Unprecedented volumes of incoming data generated by billions of connected devices are placing pressure on data center operators to maintain seamless operations. Devices are getting smarter, faster and more powerful, and fast-rising demand for adequate data storage and robust processing power are threatening the ability of data centers to deliver. With Asia-Pacific slated to become the biggest data center market in the world in 2020, and big data revenue reaching $14.7 billion this year, data generation will only continue to rise. To meet the increased needs of today and the future, how can data centers grow their capacity and operate at greater efficiency and profitability?
Scalability to meet future customer demands
From an infrastructure perspective, a data center’s ability to scale, as and when needed and to changing customer, business and application needs, is critical. This flexibility will support future bandwidth and transmission speeds required by customers and end-users, enabling operators to meet future capacity needs seamlessly.
One innovation operators can leverage to optimize their data center is a Base-8 optical cabling system. Base-12 connectivity has served the data center industry well for almost twenty years. However, transceiver, switch, server and storage makers are already using and developing transceiver types based on Base-8 connectivity.
For Ethernet transmission ranging from 40G to 400G, all roads lead to two-fiber and eight-fiber connectivity solutions. With the ability to maximize per rack density and provide competitive advantage when scaling, Base-8 connectivity enables 100 percent fiber utilization without the need to purchase conversion modules, and minimizes total cost of ownership (TCO). As a result, deploying a future-ready Base-8 design as a data center connectivity solution will enable simple, efficient and cost-effective migration to speeds of 40, 100 and even 400G.
Maximizing space with greater fiber density
2-tier spine-and-leaf architecture is increasingly replacing the traditional 3-tier network as it facilitates faster movement of data across physical links in the network. At the same time, migrating to a spine-and-leaf architecture dramatically increases the number of fibers required to serve interconnection in the data center campus. To reap the reduced latency benefits of spine-and-leaf, the core challenge for data centers is to optimize the physical infrastructure’s existing duct space and install fibers with higher fiber-count.
Only a few years ago, 864-fibre cables were standard in campus networks. Today, higher fiber counts of 3,456 fibers are now available, and fit within standard 2-inch duct systems.
These extreme-density ribbon cables contain up to 700 percent more fibers than traditional loose tube cables. With such high fiber counts, they offer greater packing density and enable efficient use of limited duct space. This way, migration to 2-tier spine-and-leaf can be achieved without large capital investment. Installation and cable restoration in the event of cuts is also faster, thus greatly reducing the cost of installation, manpower deployment and downtime.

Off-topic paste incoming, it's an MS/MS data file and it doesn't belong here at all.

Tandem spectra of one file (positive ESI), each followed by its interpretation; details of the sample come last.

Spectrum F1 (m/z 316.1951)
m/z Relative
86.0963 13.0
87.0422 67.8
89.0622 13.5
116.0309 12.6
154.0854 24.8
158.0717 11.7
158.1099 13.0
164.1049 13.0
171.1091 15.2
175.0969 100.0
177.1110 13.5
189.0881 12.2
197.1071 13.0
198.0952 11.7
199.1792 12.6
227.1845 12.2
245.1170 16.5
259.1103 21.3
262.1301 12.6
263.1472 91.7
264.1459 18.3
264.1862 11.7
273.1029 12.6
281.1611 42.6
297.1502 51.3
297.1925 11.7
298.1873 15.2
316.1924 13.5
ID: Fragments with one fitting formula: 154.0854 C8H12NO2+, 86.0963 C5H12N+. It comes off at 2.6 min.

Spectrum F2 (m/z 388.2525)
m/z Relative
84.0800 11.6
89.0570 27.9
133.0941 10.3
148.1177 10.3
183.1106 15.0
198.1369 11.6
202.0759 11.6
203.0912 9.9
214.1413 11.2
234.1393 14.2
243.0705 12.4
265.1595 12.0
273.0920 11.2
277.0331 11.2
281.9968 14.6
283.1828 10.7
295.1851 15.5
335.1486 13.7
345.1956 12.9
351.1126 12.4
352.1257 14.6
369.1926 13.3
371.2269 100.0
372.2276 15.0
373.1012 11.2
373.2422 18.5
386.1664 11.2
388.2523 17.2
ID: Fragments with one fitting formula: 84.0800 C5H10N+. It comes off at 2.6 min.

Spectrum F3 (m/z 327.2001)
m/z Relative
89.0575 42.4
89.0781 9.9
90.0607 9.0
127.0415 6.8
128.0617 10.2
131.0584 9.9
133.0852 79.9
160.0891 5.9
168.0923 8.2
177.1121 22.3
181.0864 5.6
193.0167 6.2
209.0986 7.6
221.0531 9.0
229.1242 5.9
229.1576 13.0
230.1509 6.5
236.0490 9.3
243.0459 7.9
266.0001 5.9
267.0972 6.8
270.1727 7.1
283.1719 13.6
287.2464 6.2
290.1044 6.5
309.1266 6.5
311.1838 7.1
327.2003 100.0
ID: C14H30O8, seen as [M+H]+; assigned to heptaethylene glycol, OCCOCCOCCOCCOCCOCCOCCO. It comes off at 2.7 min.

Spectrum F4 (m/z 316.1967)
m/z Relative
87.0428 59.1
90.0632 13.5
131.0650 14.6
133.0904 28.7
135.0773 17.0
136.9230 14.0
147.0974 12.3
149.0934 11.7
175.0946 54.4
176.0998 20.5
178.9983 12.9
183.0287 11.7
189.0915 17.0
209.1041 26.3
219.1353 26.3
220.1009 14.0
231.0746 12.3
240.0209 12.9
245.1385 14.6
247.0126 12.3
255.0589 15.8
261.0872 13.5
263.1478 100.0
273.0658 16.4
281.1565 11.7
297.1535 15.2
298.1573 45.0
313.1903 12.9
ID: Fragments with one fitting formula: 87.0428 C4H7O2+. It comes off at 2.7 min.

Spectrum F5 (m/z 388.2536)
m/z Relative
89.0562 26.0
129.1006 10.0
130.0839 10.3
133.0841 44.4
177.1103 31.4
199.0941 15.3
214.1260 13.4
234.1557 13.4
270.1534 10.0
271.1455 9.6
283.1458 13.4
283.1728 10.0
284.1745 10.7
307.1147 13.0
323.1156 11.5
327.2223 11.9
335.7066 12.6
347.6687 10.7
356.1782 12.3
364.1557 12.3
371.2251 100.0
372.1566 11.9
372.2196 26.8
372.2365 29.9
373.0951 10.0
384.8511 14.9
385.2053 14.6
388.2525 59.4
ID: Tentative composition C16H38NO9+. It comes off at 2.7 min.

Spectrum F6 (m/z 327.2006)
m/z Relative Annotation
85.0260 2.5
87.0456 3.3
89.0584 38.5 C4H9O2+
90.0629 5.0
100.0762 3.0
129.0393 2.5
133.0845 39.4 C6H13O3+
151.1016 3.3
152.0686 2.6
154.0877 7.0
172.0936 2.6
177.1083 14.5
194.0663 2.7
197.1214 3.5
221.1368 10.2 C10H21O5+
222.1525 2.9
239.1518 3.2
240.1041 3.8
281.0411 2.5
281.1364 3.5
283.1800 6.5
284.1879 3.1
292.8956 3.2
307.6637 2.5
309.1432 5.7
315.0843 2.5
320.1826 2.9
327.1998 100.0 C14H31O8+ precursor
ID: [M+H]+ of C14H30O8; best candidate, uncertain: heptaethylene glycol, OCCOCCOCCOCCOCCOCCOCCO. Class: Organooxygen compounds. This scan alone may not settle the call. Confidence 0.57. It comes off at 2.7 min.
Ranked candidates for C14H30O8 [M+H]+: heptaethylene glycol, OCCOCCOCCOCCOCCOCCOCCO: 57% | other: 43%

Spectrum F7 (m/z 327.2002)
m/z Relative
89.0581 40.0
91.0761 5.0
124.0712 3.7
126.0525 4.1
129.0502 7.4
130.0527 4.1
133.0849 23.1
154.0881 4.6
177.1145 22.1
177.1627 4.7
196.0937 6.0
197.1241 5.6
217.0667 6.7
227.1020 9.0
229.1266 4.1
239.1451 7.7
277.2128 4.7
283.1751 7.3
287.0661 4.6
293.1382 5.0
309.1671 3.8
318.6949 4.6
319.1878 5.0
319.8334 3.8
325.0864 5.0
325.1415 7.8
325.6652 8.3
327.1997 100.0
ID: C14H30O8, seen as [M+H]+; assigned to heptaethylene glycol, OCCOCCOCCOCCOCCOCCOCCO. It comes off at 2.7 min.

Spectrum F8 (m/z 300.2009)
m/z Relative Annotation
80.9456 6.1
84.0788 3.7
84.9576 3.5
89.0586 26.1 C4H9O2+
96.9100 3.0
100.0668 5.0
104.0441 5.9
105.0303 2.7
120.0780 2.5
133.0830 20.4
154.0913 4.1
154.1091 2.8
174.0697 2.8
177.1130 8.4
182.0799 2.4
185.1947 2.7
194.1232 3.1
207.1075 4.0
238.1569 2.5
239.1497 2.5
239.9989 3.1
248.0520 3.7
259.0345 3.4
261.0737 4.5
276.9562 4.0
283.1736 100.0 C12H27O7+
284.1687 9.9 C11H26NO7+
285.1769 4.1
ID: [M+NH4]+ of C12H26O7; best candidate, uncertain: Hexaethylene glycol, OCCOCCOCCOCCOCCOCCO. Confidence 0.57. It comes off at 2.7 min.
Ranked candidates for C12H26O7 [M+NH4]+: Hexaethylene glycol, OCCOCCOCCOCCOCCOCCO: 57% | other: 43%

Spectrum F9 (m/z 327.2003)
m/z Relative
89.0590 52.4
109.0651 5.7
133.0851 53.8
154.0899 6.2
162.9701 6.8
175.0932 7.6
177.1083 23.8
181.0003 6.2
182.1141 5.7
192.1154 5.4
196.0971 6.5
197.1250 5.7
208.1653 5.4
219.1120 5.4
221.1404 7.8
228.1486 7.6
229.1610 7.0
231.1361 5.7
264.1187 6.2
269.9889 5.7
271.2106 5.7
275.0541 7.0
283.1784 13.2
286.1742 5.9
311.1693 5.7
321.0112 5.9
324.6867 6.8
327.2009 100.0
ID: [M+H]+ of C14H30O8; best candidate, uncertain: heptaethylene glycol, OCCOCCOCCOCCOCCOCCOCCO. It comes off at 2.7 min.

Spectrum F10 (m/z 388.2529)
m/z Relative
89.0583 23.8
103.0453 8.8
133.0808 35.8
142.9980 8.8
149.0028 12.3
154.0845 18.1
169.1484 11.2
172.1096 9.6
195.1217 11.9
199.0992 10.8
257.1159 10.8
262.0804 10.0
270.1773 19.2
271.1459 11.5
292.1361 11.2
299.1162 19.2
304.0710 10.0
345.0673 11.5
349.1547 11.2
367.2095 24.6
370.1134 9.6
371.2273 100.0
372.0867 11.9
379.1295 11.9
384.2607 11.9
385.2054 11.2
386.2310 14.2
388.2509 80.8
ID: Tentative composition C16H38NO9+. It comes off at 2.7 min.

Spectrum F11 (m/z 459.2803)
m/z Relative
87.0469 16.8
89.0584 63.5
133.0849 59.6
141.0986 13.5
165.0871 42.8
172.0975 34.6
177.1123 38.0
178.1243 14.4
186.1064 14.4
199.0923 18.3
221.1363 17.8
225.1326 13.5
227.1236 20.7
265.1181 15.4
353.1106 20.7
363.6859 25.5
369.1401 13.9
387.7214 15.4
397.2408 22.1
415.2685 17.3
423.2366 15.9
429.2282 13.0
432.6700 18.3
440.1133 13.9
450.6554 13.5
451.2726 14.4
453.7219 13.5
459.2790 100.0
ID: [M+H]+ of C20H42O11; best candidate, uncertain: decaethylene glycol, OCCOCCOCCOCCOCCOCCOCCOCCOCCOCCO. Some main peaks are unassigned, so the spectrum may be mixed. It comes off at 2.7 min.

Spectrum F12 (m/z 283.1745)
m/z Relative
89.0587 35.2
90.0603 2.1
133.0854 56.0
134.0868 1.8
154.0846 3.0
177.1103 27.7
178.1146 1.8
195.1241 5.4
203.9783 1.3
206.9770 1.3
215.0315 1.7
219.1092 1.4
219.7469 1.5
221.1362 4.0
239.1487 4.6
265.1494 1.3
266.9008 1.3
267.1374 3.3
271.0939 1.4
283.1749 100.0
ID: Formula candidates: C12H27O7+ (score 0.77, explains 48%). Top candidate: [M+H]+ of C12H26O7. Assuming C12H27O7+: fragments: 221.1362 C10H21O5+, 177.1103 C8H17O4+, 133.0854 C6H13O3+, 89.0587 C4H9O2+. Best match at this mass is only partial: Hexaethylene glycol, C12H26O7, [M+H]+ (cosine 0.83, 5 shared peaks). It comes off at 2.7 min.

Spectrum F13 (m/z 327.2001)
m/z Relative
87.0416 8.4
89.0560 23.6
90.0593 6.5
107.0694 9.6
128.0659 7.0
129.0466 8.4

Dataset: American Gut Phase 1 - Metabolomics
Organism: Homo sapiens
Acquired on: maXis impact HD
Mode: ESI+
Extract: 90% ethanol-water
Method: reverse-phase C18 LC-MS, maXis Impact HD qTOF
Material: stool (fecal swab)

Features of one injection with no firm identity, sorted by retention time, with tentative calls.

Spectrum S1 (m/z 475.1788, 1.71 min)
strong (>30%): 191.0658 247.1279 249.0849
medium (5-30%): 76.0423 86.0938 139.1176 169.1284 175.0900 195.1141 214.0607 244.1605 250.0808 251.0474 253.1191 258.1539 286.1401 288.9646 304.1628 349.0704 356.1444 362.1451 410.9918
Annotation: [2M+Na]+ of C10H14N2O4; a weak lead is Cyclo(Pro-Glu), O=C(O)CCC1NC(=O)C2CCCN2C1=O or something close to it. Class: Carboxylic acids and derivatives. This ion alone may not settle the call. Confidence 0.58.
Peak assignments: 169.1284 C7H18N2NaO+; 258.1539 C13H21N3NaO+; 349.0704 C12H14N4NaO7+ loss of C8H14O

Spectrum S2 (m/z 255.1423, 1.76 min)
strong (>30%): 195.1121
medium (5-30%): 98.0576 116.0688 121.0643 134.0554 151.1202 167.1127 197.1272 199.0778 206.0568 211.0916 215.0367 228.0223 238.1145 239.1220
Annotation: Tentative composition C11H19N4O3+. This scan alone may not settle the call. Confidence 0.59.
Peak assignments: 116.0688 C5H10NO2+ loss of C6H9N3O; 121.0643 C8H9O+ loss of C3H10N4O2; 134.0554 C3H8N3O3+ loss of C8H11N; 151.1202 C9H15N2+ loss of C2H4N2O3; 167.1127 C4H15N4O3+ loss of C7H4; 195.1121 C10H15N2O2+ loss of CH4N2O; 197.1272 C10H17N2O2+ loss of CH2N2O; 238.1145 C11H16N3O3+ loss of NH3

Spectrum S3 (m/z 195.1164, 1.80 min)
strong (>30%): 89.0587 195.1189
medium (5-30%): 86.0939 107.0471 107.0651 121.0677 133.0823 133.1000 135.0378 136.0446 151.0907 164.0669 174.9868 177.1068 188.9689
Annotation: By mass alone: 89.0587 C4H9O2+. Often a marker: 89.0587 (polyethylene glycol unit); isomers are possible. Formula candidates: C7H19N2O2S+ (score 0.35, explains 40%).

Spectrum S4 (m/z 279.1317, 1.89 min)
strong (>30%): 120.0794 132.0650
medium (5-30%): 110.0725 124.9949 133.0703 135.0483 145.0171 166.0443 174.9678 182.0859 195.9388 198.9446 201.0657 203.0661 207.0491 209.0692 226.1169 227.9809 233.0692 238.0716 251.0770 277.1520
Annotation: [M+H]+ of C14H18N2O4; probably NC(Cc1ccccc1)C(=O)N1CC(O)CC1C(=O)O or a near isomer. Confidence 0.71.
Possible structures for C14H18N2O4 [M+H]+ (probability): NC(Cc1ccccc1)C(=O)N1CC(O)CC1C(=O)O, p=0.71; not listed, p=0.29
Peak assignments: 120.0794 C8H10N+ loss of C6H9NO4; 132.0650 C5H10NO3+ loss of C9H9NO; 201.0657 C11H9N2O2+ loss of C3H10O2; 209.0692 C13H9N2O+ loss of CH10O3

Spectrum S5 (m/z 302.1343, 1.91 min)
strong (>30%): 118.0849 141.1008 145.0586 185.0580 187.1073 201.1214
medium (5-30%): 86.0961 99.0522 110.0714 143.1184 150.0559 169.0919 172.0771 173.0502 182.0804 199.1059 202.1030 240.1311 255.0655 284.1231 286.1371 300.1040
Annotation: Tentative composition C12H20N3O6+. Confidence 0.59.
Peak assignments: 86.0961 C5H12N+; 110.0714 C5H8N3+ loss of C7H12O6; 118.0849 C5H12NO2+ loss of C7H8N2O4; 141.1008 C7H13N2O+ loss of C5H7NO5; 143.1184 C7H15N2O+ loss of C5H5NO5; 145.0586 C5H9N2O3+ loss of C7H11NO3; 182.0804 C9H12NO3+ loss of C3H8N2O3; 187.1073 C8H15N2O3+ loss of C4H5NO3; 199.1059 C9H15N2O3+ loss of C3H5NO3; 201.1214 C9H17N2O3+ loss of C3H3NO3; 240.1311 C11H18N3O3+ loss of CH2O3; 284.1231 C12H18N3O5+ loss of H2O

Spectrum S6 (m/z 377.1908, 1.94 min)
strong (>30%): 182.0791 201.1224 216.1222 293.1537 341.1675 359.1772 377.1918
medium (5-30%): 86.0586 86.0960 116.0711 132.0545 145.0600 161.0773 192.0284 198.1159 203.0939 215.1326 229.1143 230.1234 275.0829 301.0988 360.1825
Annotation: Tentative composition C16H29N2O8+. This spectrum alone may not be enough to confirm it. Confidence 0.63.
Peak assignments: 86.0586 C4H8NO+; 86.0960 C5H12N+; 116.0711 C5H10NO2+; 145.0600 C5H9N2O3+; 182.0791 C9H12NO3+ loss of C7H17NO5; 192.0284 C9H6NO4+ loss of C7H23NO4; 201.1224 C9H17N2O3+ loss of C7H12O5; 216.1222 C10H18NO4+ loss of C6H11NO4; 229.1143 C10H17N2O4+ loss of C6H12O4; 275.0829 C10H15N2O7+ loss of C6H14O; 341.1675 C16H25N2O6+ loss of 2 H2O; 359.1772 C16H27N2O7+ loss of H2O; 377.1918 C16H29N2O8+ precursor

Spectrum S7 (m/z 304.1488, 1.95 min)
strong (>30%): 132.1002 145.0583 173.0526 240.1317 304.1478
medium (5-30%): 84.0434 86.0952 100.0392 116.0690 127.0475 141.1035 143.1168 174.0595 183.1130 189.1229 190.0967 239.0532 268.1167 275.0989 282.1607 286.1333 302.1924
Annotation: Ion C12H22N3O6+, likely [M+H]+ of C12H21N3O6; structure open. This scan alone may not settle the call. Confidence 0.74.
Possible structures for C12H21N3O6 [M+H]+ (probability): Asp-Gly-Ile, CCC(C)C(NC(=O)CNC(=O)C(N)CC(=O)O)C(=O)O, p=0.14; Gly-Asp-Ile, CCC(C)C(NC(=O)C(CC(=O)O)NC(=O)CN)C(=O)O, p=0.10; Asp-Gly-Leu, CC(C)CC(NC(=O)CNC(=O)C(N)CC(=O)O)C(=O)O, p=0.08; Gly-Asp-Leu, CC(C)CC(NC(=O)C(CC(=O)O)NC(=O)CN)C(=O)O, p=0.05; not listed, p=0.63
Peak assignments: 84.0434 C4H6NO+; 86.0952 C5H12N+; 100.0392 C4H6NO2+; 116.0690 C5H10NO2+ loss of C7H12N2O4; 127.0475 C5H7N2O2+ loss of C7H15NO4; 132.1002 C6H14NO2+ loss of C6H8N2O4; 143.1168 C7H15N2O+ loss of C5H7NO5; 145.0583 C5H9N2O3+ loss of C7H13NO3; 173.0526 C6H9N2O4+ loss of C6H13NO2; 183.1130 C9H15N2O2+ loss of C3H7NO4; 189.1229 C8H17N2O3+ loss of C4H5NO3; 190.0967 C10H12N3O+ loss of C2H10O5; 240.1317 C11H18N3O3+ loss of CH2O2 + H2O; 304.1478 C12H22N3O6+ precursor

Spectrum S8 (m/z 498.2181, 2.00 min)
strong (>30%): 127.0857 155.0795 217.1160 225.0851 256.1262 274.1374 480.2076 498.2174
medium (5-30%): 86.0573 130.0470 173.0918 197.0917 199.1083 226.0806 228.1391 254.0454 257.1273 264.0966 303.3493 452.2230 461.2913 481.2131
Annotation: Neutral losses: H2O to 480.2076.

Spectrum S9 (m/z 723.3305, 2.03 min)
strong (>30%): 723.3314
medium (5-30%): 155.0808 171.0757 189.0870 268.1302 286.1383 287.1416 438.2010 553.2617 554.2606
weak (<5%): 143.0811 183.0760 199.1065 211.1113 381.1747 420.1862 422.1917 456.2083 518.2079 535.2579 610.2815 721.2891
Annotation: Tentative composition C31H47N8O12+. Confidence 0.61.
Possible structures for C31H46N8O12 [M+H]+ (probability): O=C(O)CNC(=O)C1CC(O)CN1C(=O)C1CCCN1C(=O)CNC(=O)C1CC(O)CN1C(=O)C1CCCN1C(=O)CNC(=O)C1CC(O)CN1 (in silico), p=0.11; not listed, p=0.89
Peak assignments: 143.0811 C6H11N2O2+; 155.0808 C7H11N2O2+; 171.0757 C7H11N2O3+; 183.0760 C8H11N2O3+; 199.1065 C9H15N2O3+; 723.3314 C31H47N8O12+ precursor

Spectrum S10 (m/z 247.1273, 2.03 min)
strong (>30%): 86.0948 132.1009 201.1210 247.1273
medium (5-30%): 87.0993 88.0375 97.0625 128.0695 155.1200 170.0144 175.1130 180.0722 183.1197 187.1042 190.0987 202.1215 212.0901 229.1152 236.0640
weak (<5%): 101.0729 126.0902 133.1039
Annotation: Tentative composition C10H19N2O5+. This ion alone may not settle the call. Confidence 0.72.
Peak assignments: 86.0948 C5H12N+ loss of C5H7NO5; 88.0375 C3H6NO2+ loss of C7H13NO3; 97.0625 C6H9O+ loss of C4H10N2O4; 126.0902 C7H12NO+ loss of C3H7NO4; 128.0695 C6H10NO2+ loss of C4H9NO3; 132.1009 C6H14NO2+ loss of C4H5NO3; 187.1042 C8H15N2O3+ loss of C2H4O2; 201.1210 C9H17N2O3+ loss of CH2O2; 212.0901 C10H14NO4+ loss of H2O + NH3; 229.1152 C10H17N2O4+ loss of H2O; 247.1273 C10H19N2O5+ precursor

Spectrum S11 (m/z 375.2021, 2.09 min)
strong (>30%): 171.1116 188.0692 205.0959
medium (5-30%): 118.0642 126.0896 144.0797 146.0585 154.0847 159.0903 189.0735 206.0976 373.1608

Reducing latency between data centers
Data centers need to connect to each other to share and process data before transmitting a response back to the requesting device. The challenge is to reduce latency or delays incurred during the transfer of data. Mission-critical applications stipulate that the latency of response from the data centre needs to be 10 times better than what exists today.
Data center interconnect technology can help to enable fast transmission of data over long distances between data centers. Using advanced optical fiber that combines both ultra-low-loss (ULL) and larger effective areas, the range of data center interconnect links can be extended by up to 25 percent, enabling access to approximately 50 percent more data center locations compared to typical single-mode fiber. This not only enables greater access to suburban customers, but also opens up more options for data center locations and increased network resilience to power outages.
With efficient long-haul data center interconnects, the number of regenerators needed can be minimized and amplification sites eliminated, even as higher data rate upgrades with more stringent Optical Signal-To-Noise Ratio (OSNR) requirements are planned.
Future-ready design for competitive advantage
With continued requirement for data centers to expand and scale, these data center technologies enable operators to operate in efficiently to meet the requirements for current and future data rates – all the way to 400G.
Meeting future capacity requirements starts from designing-in optimized connectivity and cabling for future scalability. As we progress into a connected-everything world, scalability ensures the infrastructure is able to deliver growth as needed, without impacting total cost of ownership.
Data center operators who design their infrastructure to meet future capacity needs will find themselves ahead of competitors no matter how fast things change. Now is truly the time for operators to leverage today’s enabling technologies for a next-generation data center that is ready for the demands of the future.